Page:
Counting frogs and tadpoles' teeth
Two springs ago, on 171 selected bits of the map 500m square, 405 water bodies were surveyed for spawn, with three return visits to check on frog numbers and accumulating spawn. Everything was carefully estimated, including dimensions and depth of the water. There was spawn in half the water bodies and three-quarters of the survey squares, with the greatest occurrence in Mayo, Sligo and Donegal.
Most obviously, the frogs of Ireland have adapted to the loss of ponds by moving to the ditches that drain our grassy fields: 86 per cent of them, no less, were breeding in these habitats (even in the west, where, confusingly, “ditches” are the banks above them, and the dug-out bits are the “drains”) and fewer than 5 per cent were in farmland ponds.
This is not exactly a novel discovery: the concentration of Irish frogs in ditches and at the sides of streams in bogs was noted by scientists three decades ago. Intensive study of the species has extended even to the variable number of a tadpole’s teeth. But the new survey makes Ireland one of the few countries with a robust headcount of Europe’s common frog.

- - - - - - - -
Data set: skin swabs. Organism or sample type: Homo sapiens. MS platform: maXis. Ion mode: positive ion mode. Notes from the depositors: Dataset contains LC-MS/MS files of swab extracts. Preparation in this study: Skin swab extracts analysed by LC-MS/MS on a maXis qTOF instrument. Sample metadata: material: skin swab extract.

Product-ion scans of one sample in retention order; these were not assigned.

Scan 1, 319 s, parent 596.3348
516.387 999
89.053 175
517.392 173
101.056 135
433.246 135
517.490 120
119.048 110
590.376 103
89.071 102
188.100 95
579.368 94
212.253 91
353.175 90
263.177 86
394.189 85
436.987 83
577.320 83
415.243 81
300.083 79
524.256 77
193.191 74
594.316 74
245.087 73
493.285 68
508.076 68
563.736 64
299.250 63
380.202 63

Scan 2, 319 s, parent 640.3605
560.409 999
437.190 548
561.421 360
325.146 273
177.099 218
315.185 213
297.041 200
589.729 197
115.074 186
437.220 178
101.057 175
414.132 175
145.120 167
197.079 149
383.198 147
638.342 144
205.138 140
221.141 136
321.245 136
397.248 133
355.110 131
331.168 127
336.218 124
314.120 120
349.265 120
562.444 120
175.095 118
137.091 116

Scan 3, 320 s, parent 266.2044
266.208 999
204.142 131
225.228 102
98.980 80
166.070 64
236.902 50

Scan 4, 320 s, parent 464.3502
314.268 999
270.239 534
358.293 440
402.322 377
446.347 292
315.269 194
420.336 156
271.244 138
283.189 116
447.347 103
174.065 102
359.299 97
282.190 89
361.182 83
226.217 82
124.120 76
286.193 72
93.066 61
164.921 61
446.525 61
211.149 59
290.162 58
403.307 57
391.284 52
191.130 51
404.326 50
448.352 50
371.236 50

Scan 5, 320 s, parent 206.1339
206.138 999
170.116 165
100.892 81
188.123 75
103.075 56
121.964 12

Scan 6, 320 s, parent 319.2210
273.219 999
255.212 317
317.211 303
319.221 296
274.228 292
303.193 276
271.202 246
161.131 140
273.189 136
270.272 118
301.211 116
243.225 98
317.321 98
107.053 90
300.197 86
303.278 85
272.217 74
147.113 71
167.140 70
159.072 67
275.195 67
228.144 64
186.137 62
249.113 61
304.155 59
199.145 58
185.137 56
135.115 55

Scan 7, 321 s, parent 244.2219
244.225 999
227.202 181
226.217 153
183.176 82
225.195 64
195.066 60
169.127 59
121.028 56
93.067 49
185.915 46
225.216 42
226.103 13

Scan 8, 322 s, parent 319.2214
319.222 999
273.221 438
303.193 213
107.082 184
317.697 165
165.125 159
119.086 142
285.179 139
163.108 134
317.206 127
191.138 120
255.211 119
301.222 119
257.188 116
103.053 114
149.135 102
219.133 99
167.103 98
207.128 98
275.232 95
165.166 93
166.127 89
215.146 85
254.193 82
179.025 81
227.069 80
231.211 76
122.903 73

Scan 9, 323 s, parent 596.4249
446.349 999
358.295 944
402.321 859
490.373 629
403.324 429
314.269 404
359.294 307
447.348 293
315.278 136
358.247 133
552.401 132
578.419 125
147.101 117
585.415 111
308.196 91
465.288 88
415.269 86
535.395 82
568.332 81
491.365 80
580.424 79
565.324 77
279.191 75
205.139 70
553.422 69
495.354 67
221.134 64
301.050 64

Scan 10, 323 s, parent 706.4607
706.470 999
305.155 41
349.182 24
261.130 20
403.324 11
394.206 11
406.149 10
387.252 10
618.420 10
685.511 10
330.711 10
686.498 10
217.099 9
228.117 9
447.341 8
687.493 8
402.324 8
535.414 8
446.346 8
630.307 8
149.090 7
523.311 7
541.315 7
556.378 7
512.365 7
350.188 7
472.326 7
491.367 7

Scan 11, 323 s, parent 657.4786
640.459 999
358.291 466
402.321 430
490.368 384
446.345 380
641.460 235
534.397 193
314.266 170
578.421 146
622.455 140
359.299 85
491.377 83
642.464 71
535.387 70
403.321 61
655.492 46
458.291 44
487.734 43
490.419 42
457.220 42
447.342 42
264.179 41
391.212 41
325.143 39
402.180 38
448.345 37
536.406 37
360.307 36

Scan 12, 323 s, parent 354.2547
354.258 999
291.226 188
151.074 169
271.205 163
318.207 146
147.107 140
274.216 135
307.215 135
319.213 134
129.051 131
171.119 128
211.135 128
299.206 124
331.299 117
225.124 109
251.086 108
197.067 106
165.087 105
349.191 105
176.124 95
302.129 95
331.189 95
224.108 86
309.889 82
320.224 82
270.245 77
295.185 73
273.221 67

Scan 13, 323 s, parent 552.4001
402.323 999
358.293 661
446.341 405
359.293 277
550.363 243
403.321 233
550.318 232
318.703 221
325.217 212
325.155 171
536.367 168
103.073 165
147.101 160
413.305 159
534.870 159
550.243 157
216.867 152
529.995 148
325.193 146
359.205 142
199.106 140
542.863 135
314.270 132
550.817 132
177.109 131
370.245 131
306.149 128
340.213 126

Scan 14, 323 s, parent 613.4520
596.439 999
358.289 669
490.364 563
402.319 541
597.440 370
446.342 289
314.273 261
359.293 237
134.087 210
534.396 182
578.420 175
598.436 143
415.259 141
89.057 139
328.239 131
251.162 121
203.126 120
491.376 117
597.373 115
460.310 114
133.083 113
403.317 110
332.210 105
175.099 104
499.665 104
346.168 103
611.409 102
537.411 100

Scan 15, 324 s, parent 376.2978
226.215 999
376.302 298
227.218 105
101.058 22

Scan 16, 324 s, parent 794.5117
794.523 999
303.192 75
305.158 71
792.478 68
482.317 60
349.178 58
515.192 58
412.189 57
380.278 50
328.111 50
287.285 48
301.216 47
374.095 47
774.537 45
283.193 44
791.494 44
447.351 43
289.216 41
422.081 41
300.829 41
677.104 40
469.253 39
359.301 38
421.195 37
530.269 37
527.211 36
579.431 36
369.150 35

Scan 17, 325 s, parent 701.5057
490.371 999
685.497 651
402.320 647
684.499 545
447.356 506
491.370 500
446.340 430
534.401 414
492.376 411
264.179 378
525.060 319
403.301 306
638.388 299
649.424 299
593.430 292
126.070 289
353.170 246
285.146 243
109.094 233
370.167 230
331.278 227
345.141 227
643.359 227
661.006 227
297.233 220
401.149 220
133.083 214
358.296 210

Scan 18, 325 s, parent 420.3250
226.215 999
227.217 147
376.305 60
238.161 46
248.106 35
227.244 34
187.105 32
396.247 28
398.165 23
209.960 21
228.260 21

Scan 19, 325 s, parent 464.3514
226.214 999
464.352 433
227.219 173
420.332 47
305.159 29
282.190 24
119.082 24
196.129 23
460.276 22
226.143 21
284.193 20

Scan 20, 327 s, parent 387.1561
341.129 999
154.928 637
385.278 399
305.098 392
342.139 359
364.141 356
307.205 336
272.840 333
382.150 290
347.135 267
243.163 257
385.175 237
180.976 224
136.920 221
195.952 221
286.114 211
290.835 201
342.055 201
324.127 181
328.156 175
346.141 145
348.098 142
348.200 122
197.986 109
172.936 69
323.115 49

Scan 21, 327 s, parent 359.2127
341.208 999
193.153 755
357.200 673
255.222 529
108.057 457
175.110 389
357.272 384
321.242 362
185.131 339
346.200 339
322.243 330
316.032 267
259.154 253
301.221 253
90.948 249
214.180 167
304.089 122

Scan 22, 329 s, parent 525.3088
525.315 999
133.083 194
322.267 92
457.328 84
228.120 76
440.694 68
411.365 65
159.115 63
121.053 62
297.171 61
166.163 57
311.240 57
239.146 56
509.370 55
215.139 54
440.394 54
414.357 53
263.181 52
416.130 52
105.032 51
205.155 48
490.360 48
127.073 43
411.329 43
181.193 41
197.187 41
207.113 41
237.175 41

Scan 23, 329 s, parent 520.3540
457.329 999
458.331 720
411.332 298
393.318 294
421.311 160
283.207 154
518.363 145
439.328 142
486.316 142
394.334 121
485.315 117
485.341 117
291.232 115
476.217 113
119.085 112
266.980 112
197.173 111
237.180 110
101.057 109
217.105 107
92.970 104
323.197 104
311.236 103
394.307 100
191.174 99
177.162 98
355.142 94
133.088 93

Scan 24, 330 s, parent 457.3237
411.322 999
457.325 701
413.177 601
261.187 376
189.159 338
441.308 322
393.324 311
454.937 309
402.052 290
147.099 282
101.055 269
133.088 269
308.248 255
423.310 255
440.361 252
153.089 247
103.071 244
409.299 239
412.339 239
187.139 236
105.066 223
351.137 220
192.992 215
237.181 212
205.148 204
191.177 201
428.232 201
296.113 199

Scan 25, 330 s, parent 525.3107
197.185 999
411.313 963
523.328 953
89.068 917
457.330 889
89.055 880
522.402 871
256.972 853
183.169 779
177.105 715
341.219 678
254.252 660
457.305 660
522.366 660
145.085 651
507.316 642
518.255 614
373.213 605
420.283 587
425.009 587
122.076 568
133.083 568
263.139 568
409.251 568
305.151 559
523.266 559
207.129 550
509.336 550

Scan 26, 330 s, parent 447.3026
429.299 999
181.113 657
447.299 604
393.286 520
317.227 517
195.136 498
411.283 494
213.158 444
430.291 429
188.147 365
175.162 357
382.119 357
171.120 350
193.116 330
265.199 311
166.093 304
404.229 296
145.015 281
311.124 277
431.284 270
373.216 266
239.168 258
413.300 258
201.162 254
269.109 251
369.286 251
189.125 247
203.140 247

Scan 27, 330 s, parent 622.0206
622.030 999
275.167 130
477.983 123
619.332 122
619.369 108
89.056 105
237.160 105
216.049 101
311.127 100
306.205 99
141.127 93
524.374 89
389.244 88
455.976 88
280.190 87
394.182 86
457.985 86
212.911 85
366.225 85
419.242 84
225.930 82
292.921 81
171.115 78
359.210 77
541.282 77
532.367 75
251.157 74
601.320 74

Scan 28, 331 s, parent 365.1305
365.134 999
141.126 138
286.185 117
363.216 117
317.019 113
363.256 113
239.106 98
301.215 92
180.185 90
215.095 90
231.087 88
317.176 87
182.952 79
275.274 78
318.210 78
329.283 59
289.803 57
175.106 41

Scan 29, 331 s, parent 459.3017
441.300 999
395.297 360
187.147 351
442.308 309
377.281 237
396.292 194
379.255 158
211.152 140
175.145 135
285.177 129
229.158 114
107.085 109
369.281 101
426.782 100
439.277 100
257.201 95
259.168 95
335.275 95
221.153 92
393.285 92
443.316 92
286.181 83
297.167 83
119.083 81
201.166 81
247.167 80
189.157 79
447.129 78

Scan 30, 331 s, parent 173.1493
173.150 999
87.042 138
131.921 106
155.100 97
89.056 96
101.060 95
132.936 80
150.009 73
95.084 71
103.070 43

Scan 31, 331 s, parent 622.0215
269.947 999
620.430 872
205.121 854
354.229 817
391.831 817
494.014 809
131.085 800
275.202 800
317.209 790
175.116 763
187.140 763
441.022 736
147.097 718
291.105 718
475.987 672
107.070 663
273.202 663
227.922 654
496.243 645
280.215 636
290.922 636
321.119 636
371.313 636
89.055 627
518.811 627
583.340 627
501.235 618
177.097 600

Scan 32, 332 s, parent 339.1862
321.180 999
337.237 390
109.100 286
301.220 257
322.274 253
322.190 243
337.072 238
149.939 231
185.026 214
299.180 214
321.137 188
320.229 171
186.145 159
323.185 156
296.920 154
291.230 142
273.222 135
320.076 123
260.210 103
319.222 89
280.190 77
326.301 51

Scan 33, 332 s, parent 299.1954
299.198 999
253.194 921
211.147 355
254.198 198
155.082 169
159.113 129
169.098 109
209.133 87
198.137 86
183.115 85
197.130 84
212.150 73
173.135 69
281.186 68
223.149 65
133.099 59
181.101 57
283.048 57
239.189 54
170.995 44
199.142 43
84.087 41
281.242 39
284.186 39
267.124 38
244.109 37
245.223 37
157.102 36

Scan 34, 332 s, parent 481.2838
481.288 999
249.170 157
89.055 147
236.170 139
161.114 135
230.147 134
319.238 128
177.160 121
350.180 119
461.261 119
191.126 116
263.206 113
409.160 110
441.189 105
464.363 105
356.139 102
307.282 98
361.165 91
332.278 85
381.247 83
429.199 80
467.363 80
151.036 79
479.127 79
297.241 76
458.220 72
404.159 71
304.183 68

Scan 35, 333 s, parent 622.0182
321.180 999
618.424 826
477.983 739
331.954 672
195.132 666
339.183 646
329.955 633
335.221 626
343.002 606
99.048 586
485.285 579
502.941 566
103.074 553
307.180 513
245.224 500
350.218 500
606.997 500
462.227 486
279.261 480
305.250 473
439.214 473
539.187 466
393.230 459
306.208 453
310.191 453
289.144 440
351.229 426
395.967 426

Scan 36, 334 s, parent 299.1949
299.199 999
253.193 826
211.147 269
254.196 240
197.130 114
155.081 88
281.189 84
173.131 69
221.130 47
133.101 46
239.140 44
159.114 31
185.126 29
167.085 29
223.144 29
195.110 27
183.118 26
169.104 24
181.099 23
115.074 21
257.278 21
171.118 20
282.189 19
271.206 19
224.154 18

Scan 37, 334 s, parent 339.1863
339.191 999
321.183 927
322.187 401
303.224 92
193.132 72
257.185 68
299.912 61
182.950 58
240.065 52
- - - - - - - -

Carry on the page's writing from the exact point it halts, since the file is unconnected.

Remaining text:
With an average of about two dozen per hectare, we come nowhere near Finland’s teeming densities (up to 80 per hectare) or even those of good habitats in Scotland. But it’s a healthy population, even sometimes “explosive” in breeding compared with the frogs of continental Europe (a figure of 1,000 eggs per clump of spawn spans, like all averages, some wide extremes).
Frogs control slugs and midge larvae. The adults help feed our otters, badgers herons and kestrels. The tadpoles feed dragonfly larvae and great diving beetles – and goldfish.
Which is why, if you have fish in your pond, you won’t get any frogs.
Eye on Nature Your notes and queries
Can you settle a long-standing dispute? Does spring start on February or March 1st? Sinead Quinn, Wicklow town
Ireland follows the old Celtic calendar and has spring starting on February 1st. The Met Office here follows the calendar used by the rest of Europe, which has it on March 1st.
Recently in the fields of Clonliffe College I saw a bird of prey flying from tree to tree being mobbed by crows, magpies and seagulls. Was it looking for eggs or a nesting site for itself? Nicola Main, Fairview, Dublin
It was probably looking for eggs or small birds. Other birds will always mob a raptor that invades their territory.
A friend in Dalkey has been charmed all winter by the antics of a flock of bullfinches. Recently a flock of smaller birds appeared. They have red patches on either side of the head, red breasts, with flashes of white or yellow on wings, and dull brownish backs. Geraldine Monaghan, Parnell Road, Dublin
They were goldfinches.
* Michael Viney welcomes observations at Thallabawn, Carrowniskey PO, Westport, Co Mayo, or email firstname.lastname@example.org. Please include a postal address